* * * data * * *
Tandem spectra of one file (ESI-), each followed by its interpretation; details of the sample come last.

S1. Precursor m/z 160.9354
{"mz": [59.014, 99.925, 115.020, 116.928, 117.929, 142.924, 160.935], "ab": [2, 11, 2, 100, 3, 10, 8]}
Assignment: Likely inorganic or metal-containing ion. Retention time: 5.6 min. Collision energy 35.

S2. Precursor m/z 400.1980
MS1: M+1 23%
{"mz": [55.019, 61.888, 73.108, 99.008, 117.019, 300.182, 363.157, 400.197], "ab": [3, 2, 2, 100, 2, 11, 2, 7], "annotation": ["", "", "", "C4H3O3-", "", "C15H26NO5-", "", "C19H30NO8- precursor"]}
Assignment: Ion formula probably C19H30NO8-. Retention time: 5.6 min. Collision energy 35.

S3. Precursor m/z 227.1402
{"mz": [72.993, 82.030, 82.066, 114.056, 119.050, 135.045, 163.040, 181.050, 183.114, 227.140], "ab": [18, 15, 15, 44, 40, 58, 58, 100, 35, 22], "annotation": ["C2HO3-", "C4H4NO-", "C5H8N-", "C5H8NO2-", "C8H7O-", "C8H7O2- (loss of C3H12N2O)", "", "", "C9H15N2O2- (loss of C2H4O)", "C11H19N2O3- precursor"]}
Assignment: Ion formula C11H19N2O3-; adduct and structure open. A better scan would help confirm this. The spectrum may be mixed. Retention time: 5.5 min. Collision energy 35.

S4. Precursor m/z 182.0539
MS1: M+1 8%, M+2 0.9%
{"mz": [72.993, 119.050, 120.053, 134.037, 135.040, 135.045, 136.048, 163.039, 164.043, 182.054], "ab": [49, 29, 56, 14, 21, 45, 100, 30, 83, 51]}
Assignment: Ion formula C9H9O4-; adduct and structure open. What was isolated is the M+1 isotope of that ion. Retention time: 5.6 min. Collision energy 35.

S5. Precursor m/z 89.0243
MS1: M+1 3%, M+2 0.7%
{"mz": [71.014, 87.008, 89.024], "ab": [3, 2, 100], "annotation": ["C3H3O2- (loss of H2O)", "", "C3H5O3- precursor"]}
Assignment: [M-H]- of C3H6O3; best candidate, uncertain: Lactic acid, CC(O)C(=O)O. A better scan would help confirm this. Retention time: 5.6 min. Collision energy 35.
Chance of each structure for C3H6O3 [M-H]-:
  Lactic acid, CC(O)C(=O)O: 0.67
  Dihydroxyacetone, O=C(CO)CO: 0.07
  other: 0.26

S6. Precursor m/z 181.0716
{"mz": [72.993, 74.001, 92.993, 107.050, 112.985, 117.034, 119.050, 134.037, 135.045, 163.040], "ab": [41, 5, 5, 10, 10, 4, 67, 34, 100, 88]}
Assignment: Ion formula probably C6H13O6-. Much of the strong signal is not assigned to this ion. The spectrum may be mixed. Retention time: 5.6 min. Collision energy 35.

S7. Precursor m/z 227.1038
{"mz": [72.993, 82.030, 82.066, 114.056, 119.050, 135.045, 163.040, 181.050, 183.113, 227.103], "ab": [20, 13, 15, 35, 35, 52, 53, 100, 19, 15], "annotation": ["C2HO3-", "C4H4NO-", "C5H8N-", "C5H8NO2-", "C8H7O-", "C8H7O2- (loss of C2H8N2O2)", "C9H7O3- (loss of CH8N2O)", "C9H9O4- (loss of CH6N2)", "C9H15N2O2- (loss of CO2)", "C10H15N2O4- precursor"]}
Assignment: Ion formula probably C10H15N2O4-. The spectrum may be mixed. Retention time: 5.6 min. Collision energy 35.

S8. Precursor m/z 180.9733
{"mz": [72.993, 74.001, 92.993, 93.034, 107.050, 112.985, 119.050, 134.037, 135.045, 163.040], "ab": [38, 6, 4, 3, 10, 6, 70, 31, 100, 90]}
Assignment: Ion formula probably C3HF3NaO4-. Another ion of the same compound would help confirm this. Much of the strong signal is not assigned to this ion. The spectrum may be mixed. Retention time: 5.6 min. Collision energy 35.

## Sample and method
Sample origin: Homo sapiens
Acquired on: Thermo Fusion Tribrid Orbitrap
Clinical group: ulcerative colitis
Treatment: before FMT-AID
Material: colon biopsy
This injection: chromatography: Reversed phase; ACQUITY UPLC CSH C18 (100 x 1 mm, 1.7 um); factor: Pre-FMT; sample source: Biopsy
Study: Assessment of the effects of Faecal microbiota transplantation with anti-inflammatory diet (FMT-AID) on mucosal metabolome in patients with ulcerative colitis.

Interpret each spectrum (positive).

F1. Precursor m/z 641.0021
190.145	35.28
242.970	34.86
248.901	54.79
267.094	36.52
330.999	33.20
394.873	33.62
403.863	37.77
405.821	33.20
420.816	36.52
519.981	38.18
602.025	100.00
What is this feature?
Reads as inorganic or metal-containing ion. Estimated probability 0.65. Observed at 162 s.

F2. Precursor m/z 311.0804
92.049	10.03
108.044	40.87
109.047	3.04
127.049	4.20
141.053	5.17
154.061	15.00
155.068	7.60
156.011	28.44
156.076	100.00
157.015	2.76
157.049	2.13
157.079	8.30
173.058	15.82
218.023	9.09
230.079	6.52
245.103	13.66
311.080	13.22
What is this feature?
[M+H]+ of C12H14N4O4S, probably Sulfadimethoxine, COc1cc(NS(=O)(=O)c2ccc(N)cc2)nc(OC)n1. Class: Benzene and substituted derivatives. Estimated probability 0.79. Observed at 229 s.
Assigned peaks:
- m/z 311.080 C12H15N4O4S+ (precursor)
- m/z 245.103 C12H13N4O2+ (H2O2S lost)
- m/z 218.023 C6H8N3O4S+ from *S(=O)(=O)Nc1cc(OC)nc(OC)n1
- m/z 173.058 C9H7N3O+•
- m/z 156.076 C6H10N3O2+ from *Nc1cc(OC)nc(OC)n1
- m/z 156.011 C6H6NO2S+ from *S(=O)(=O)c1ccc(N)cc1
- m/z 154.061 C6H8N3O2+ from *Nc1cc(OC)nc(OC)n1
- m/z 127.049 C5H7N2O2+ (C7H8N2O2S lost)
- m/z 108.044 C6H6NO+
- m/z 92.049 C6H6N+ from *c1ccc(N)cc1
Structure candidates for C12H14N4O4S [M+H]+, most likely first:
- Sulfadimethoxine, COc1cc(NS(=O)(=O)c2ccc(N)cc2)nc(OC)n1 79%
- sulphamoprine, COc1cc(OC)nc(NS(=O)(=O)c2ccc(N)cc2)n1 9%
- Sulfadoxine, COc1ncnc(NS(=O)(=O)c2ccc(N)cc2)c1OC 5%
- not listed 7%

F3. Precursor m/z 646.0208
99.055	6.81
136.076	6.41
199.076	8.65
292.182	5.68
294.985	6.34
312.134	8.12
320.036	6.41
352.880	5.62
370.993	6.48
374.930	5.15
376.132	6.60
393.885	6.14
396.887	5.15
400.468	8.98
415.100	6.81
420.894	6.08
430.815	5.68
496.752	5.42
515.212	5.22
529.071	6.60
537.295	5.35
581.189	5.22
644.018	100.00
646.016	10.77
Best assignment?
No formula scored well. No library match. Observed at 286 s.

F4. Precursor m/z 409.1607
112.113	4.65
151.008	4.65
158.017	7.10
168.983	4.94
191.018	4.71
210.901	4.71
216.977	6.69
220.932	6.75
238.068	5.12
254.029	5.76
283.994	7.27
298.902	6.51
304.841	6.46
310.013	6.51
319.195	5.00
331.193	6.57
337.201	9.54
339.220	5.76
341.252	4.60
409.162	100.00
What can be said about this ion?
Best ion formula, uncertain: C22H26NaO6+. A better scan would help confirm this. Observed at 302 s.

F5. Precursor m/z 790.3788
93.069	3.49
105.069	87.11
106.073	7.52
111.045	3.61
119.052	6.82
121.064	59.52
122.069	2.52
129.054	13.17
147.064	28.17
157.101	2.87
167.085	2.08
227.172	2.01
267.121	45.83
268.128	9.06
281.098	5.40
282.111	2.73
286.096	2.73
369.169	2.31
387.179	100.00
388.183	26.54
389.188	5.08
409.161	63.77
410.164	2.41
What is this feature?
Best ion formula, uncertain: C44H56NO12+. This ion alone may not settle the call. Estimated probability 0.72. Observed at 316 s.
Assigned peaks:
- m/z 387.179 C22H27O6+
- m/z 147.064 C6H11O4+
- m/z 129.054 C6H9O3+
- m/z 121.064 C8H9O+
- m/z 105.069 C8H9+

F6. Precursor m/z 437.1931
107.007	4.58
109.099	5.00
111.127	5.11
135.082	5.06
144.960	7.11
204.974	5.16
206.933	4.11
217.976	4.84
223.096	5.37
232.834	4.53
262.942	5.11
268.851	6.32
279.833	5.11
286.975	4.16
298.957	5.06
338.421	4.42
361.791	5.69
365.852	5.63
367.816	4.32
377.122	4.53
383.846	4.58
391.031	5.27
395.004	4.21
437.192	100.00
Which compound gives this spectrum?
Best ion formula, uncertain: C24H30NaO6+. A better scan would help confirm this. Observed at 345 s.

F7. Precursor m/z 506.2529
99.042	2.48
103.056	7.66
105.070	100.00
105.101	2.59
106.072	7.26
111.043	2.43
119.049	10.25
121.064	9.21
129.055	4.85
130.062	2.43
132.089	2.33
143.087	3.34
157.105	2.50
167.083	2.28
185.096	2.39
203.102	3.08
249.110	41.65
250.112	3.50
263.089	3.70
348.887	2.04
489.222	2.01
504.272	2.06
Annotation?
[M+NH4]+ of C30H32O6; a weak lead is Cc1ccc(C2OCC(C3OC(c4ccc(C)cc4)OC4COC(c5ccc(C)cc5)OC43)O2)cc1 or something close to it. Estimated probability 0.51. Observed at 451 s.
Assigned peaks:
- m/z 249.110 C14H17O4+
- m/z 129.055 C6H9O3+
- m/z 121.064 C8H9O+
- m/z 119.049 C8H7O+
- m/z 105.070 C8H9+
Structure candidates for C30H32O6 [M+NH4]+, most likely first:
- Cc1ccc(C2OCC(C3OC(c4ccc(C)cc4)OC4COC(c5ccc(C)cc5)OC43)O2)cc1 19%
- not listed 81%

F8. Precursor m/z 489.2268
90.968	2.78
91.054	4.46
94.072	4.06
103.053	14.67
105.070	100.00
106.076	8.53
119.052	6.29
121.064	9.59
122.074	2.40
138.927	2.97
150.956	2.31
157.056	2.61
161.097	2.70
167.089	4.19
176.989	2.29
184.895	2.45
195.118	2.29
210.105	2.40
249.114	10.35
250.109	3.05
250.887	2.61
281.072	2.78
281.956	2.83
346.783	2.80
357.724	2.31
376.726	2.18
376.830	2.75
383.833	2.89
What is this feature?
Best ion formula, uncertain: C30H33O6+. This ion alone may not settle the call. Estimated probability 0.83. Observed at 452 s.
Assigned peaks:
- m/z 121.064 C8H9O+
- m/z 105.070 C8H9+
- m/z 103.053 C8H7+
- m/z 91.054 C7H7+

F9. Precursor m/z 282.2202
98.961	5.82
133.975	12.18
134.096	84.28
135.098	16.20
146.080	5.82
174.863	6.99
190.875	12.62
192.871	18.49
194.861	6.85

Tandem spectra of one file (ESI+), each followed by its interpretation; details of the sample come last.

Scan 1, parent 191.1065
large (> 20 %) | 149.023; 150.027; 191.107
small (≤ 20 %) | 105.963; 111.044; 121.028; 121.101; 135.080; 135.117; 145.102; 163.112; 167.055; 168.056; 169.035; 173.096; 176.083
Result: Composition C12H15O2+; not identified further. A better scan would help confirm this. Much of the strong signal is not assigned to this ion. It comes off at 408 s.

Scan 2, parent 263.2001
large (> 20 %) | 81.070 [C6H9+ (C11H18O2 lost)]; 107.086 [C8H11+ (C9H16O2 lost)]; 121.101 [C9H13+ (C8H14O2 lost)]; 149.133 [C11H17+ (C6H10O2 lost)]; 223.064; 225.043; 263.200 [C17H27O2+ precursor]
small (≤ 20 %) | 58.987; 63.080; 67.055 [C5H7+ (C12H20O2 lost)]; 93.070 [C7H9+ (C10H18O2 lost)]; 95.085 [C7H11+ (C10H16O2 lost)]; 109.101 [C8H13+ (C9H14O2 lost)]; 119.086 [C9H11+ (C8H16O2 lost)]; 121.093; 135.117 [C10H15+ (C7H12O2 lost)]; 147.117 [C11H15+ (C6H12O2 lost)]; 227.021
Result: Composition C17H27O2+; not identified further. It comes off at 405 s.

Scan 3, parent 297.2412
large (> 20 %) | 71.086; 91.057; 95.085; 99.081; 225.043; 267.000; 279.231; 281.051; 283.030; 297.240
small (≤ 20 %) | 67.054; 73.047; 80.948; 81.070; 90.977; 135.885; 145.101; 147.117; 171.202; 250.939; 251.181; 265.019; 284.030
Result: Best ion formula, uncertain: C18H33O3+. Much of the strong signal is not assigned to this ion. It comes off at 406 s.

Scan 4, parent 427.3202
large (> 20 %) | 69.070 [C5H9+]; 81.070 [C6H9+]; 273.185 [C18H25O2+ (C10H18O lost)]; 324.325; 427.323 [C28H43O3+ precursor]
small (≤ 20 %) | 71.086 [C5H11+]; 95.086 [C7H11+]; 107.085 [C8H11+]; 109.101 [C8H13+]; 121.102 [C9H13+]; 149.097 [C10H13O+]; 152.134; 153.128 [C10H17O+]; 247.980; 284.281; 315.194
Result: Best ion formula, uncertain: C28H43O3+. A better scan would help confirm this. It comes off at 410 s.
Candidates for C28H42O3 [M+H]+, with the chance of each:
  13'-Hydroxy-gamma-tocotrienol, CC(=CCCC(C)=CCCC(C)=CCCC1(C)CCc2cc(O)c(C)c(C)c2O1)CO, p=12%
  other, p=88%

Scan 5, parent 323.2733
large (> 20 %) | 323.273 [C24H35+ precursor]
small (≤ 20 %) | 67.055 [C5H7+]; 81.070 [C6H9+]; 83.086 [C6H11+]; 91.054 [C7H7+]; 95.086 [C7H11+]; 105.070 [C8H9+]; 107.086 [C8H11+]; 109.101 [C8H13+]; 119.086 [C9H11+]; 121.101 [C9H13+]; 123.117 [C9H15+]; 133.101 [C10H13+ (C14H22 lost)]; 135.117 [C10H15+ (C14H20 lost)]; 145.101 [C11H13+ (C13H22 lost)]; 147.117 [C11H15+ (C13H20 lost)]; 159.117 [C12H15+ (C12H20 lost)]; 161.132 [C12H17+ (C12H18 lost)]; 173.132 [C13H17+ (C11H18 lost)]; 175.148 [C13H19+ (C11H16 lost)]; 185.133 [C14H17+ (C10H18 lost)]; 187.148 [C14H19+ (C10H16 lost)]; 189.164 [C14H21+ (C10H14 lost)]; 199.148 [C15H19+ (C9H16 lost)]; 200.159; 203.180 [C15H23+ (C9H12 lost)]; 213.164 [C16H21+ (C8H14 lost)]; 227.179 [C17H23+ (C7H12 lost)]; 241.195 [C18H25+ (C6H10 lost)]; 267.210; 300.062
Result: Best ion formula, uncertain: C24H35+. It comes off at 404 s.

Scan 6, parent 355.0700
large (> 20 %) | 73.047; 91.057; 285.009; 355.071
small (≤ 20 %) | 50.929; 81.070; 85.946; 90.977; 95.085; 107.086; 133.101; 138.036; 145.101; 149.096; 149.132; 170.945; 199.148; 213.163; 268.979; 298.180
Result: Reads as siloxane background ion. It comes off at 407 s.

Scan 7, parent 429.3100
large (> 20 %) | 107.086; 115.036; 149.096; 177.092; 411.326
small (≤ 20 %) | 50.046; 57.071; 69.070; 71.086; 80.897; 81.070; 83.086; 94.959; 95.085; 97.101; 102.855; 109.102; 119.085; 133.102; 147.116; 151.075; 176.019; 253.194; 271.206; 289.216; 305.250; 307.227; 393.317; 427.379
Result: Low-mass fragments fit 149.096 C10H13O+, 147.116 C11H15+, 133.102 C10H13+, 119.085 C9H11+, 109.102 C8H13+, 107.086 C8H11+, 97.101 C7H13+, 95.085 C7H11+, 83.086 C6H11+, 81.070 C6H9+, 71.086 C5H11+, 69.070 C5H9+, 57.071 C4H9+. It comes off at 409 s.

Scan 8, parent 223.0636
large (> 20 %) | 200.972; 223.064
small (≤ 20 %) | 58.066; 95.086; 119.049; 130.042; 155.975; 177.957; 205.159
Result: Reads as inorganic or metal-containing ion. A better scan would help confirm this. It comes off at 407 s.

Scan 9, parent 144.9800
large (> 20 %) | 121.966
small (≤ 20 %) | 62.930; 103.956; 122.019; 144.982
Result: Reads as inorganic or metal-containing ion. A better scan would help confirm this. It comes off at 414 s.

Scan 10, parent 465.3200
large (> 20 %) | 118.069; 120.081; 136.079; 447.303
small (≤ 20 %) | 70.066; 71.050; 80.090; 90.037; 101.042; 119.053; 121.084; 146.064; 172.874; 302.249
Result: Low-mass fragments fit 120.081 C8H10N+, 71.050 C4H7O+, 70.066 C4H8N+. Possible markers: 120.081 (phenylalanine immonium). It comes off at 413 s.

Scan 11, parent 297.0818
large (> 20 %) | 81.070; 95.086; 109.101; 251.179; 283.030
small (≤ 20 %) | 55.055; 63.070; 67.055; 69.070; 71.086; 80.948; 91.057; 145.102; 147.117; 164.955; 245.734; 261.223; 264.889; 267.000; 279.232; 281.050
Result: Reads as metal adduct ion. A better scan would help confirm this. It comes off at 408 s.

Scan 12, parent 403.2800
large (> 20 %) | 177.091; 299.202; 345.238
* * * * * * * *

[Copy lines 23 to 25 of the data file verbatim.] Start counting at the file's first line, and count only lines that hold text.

  other: 0.26

S6. Precursor m/z 181.0716
{"mz": [72.993, 74.001, 92.993, 107.050, 112.985, 117.034, 119.050, 134.037, 135.045, 163.040], "ab": [41, 5, 5, 10, 10, 4, 67, 34, 100, 88]}